The Adventures of Tintin: Secret of the Unicorn
Summary: Tintin is an intrepid young reporter with a nose for a story whose been on dozens of adventures already (accompanied by his faithful and clever dog snowy). So when he discovers that the old model boat he recently bought it part of a puzzle involving centuries old treasure he jumps right into the mystery, where ever it might take him.
The Good: With the exception of a few scenes the pacing worked well, despite it's short run time nothing felt rushed and it didn't seem like the characters lingered too long in any one place for too long. I found Snowy to be the most enjoyable character to watch and, much like the penguins in Mawaru Penguindrum, any scene that has Snowy in it has him off in the background doing his own antics (sometimes related to the plot and sometimes just as a joke) and I liked that attention to detail, it was amusing and made me appreciate the thought that went into those scenes a bit more. The movie was filled with details actually, more on that in the visuals, but I was happy to see that they went to a lot of effort to make the "sets" feel just as real as the sets in a traditional live action film would be and that really helped.
The Bad: I was a bit confused by the setting, which seemed mostly like France but with some odd British details, which seems to be a carry over from the original comics but other people have pointed out that the movie also isn't sure when it's set with newspapers giving the date as 1938 yet cars from the 30s, 40s, and 50s making appearances. It wasn't enough to annoy me but it was enough to jolt me out of the movie a few times which is never a good sign. Additionally, I am convinced the reason Spielberg decided to make this film in CGI instead of in live action was so that he could completely ignore the laws of physics for a few scenes and, like a certain scene from Super 8, while those scenes were amusing at first they just dragged on so long that my suspension of disbelief was entirely broken and I got bored by it. In a way, even when the characters are doing something completely unrealistic you still need some realism to ground the scene and give the scene from stakes, without that it's just hard to take any of it seriously and be entertained by it.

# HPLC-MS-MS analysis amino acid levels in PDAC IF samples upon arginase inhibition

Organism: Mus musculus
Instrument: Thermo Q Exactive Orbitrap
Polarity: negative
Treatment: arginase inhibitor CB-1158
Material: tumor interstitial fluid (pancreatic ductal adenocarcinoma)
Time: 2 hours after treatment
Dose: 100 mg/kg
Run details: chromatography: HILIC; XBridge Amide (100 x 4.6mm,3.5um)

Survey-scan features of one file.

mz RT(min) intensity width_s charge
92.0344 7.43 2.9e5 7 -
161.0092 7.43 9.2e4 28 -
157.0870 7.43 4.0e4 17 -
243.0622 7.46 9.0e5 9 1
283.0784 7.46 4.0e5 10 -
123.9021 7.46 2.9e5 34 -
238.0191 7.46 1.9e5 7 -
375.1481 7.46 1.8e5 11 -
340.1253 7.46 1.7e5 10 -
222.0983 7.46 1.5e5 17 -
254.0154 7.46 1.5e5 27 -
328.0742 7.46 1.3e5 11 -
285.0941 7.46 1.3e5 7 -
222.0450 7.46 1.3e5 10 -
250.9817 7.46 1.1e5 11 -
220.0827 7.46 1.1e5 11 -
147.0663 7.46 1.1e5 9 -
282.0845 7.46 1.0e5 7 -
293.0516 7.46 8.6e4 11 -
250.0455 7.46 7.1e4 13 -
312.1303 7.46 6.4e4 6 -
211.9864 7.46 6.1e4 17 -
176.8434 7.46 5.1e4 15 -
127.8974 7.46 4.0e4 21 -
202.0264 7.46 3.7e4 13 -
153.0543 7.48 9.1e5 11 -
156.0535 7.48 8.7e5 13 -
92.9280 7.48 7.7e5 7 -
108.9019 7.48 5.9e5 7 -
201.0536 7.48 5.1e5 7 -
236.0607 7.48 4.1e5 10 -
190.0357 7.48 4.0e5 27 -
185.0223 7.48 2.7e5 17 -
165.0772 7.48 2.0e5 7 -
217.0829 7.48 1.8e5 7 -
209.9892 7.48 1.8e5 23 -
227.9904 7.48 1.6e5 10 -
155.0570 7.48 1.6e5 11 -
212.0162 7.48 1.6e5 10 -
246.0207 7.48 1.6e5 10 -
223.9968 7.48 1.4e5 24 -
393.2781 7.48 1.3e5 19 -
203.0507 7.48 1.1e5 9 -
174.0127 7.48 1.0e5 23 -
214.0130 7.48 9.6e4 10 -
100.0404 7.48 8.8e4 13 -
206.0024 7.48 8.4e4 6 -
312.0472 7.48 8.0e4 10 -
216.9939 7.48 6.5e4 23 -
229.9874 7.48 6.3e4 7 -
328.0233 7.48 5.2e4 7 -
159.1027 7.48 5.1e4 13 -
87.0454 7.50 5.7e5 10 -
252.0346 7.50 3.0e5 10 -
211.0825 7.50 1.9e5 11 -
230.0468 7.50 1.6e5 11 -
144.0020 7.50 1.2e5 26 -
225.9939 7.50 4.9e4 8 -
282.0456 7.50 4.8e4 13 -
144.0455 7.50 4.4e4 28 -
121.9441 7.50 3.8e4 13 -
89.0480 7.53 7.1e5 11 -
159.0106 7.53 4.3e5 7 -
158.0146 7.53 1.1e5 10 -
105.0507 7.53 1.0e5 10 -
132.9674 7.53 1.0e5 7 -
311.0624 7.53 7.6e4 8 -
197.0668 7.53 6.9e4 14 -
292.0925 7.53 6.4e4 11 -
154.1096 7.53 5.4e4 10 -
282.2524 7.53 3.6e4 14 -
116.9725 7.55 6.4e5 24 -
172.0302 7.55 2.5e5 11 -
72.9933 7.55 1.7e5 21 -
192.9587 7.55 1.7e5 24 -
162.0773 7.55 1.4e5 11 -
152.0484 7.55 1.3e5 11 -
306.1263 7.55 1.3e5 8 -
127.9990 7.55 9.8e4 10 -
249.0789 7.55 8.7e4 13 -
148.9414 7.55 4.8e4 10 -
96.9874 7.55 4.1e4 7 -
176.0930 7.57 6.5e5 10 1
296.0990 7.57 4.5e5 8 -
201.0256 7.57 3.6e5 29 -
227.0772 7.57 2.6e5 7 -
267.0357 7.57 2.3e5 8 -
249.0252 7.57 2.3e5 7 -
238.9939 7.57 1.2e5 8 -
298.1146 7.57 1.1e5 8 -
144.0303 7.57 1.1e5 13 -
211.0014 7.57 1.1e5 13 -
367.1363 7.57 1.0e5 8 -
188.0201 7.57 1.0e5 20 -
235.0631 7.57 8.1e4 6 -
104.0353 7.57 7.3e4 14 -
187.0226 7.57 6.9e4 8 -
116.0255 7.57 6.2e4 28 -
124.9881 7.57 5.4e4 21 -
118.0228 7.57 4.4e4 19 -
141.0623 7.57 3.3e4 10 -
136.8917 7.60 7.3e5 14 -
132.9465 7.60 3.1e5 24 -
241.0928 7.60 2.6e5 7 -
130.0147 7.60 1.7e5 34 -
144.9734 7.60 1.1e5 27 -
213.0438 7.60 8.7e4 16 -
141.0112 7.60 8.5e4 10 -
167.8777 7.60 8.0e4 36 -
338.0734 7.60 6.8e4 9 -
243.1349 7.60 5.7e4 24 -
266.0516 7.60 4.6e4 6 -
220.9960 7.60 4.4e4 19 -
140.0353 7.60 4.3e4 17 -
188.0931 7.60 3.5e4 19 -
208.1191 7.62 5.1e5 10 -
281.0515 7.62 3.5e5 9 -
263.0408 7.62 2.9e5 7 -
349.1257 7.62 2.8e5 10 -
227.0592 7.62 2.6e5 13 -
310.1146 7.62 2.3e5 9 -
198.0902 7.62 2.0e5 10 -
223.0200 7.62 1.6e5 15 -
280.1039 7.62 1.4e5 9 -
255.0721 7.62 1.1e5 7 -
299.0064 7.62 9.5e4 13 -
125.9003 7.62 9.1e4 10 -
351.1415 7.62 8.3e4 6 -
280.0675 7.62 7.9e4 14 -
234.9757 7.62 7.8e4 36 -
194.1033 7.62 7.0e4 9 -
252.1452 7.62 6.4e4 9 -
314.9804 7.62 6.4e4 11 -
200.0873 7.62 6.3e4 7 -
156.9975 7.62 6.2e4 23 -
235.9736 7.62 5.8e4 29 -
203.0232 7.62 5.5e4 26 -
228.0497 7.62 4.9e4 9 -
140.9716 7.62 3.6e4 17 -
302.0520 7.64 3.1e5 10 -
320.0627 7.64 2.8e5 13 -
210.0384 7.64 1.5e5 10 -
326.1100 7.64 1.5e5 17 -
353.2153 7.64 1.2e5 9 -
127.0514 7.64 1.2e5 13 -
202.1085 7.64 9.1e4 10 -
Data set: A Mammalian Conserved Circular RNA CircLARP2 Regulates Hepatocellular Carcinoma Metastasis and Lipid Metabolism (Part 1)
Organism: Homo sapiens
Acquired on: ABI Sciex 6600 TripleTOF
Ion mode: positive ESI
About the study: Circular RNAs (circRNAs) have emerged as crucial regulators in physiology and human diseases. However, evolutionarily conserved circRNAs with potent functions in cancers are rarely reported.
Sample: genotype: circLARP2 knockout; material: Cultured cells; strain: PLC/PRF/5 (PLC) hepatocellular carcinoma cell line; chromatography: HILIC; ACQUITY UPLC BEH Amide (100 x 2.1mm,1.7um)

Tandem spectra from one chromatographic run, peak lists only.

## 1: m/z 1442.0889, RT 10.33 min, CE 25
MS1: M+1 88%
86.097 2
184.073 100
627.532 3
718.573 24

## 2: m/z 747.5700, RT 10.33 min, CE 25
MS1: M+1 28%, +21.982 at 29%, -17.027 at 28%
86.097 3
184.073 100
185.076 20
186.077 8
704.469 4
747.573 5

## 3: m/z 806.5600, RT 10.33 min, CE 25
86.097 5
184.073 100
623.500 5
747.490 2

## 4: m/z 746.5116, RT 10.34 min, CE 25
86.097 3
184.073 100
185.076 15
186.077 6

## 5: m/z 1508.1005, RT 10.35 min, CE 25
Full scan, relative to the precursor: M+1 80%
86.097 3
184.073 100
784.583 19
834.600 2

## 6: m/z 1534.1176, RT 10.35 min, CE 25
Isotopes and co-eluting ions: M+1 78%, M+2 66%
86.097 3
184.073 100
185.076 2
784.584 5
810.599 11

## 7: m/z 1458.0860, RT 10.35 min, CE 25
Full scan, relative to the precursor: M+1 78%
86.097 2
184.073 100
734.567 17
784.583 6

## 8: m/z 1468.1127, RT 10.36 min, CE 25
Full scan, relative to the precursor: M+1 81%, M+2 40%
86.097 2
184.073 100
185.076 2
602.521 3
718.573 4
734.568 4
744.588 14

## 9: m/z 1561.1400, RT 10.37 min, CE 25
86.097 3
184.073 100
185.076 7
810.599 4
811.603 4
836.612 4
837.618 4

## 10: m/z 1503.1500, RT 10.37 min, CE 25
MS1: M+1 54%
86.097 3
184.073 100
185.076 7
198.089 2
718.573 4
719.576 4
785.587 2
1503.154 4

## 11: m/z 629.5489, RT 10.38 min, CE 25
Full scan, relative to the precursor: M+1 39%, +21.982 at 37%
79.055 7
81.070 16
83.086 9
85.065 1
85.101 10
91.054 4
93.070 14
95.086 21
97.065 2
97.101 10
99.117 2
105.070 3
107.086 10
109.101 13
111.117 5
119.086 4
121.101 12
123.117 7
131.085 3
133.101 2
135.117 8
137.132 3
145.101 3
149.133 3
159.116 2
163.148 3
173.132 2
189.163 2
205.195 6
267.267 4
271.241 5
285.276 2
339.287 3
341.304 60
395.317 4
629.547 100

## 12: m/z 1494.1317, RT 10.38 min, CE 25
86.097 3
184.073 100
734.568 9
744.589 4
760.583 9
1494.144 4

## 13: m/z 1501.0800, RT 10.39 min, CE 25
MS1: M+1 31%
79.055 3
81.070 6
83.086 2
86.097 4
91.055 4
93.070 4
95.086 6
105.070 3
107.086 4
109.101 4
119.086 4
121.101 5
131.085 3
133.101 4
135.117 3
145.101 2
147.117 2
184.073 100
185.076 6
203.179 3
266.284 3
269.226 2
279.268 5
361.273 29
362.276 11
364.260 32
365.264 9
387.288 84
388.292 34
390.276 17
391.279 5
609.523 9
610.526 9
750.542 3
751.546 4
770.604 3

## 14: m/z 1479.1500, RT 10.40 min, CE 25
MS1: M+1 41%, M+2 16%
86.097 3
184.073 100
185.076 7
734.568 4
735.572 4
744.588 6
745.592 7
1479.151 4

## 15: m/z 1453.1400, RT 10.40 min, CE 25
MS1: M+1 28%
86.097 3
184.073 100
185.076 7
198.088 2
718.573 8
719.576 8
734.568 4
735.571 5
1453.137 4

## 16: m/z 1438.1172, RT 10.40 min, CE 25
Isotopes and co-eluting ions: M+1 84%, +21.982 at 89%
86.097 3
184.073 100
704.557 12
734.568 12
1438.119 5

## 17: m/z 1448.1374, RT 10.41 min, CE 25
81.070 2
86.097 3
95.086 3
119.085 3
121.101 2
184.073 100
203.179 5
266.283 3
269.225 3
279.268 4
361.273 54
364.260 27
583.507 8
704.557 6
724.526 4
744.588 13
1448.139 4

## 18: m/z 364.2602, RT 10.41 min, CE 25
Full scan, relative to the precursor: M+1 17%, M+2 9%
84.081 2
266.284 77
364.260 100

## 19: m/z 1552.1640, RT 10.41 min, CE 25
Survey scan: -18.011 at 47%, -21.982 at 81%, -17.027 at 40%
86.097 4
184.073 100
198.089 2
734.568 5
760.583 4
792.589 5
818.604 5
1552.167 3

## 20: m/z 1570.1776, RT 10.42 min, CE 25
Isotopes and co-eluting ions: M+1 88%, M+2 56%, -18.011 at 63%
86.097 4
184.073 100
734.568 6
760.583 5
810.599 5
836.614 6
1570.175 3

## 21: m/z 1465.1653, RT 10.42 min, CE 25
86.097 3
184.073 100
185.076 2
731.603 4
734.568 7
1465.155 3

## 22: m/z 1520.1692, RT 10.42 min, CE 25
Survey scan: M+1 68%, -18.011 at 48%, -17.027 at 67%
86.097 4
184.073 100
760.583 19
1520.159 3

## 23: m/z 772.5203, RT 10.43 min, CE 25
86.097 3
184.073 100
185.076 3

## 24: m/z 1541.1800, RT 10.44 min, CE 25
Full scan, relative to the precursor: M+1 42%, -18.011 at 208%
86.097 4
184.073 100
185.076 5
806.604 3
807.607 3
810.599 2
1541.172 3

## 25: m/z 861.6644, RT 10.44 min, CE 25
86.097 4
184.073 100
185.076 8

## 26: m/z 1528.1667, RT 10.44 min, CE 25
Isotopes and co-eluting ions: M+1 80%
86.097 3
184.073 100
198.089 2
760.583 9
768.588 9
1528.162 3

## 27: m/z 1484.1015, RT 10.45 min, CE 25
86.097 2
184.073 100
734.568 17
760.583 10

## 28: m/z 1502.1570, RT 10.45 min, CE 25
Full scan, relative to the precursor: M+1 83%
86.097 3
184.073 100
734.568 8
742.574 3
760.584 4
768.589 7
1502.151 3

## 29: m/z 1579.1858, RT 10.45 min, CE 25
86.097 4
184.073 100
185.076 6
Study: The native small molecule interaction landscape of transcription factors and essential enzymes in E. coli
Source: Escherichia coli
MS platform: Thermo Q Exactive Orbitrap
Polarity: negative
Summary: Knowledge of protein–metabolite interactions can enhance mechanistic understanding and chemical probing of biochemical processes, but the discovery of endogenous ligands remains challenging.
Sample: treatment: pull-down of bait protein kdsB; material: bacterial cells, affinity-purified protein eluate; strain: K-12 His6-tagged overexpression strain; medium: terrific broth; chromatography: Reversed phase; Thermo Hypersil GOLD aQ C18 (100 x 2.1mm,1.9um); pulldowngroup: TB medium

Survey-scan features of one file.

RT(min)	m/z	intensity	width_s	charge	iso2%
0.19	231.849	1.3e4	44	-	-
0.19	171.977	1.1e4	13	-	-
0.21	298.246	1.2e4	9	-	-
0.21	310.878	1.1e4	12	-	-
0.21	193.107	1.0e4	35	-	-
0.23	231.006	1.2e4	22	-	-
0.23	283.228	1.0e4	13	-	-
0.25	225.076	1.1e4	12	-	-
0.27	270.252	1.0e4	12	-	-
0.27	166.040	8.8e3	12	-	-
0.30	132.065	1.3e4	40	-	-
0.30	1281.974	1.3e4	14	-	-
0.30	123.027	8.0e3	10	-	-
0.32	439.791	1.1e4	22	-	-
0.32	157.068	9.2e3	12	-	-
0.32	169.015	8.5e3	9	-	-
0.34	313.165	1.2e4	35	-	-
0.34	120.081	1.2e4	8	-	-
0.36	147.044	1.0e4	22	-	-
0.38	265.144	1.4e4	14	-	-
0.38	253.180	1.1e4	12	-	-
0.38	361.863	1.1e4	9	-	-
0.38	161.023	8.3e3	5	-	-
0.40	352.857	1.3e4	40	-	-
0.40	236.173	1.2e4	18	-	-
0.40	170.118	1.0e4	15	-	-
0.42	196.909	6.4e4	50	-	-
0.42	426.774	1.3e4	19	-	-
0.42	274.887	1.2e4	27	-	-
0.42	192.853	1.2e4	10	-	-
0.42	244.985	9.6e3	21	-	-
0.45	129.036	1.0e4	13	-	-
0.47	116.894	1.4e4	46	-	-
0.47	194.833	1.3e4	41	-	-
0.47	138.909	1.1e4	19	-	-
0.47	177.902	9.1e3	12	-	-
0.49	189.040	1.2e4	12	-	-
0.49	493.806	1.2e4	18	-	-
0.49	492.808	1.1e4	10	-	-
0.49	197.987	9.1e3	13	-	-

The Audio: Even if the visuals make the setting a bit unclear time-wise some of the musical pieces immediately made me think that the movie was set in the 1930s vs the 1940s and that's a good thing, it shows that the music is doing it's job at adding and giving more meaning to what's on screen. Since all the actors did both the motion capture and voices for their characters I suppose it technically doesn't count as voice acting here but in any case everything worked there as well, everything matched up and no one had an out of place sounding voice.
The Visuals: The movie is entirely in CGI, shot using real actors with motion capture technology (and a pull toy for Snowy) and, as tvtropes put it, it seems like we've finally hit the other side of the uncanny valley. It's actually hard to tell at first if the movie is CGI or not and when you figure out it's not because everything looks too perfect or that the characters faces just don't look right, it manages to be both realistic enough that it tricks your mind yet not be so realistic that it becomes creepy. Spielberg takes full advantage of what CGI lets him do and creates elaborate settings, overly complicated chase scenes, and plenty of other things that wouldn't be possible (or at least nearly as easy to do) with a live action film.
In the end I wouldn't call this film an all-ages movie but a kid's movie, I just didn't get enough out of it to justify paying more than a few dollars to see it. It appears that there is a sequel in the works and I might see that if I find it playing at a cheaper theater as well but this film didn't leave me with the burning desire to see the new one as soon as it comes out.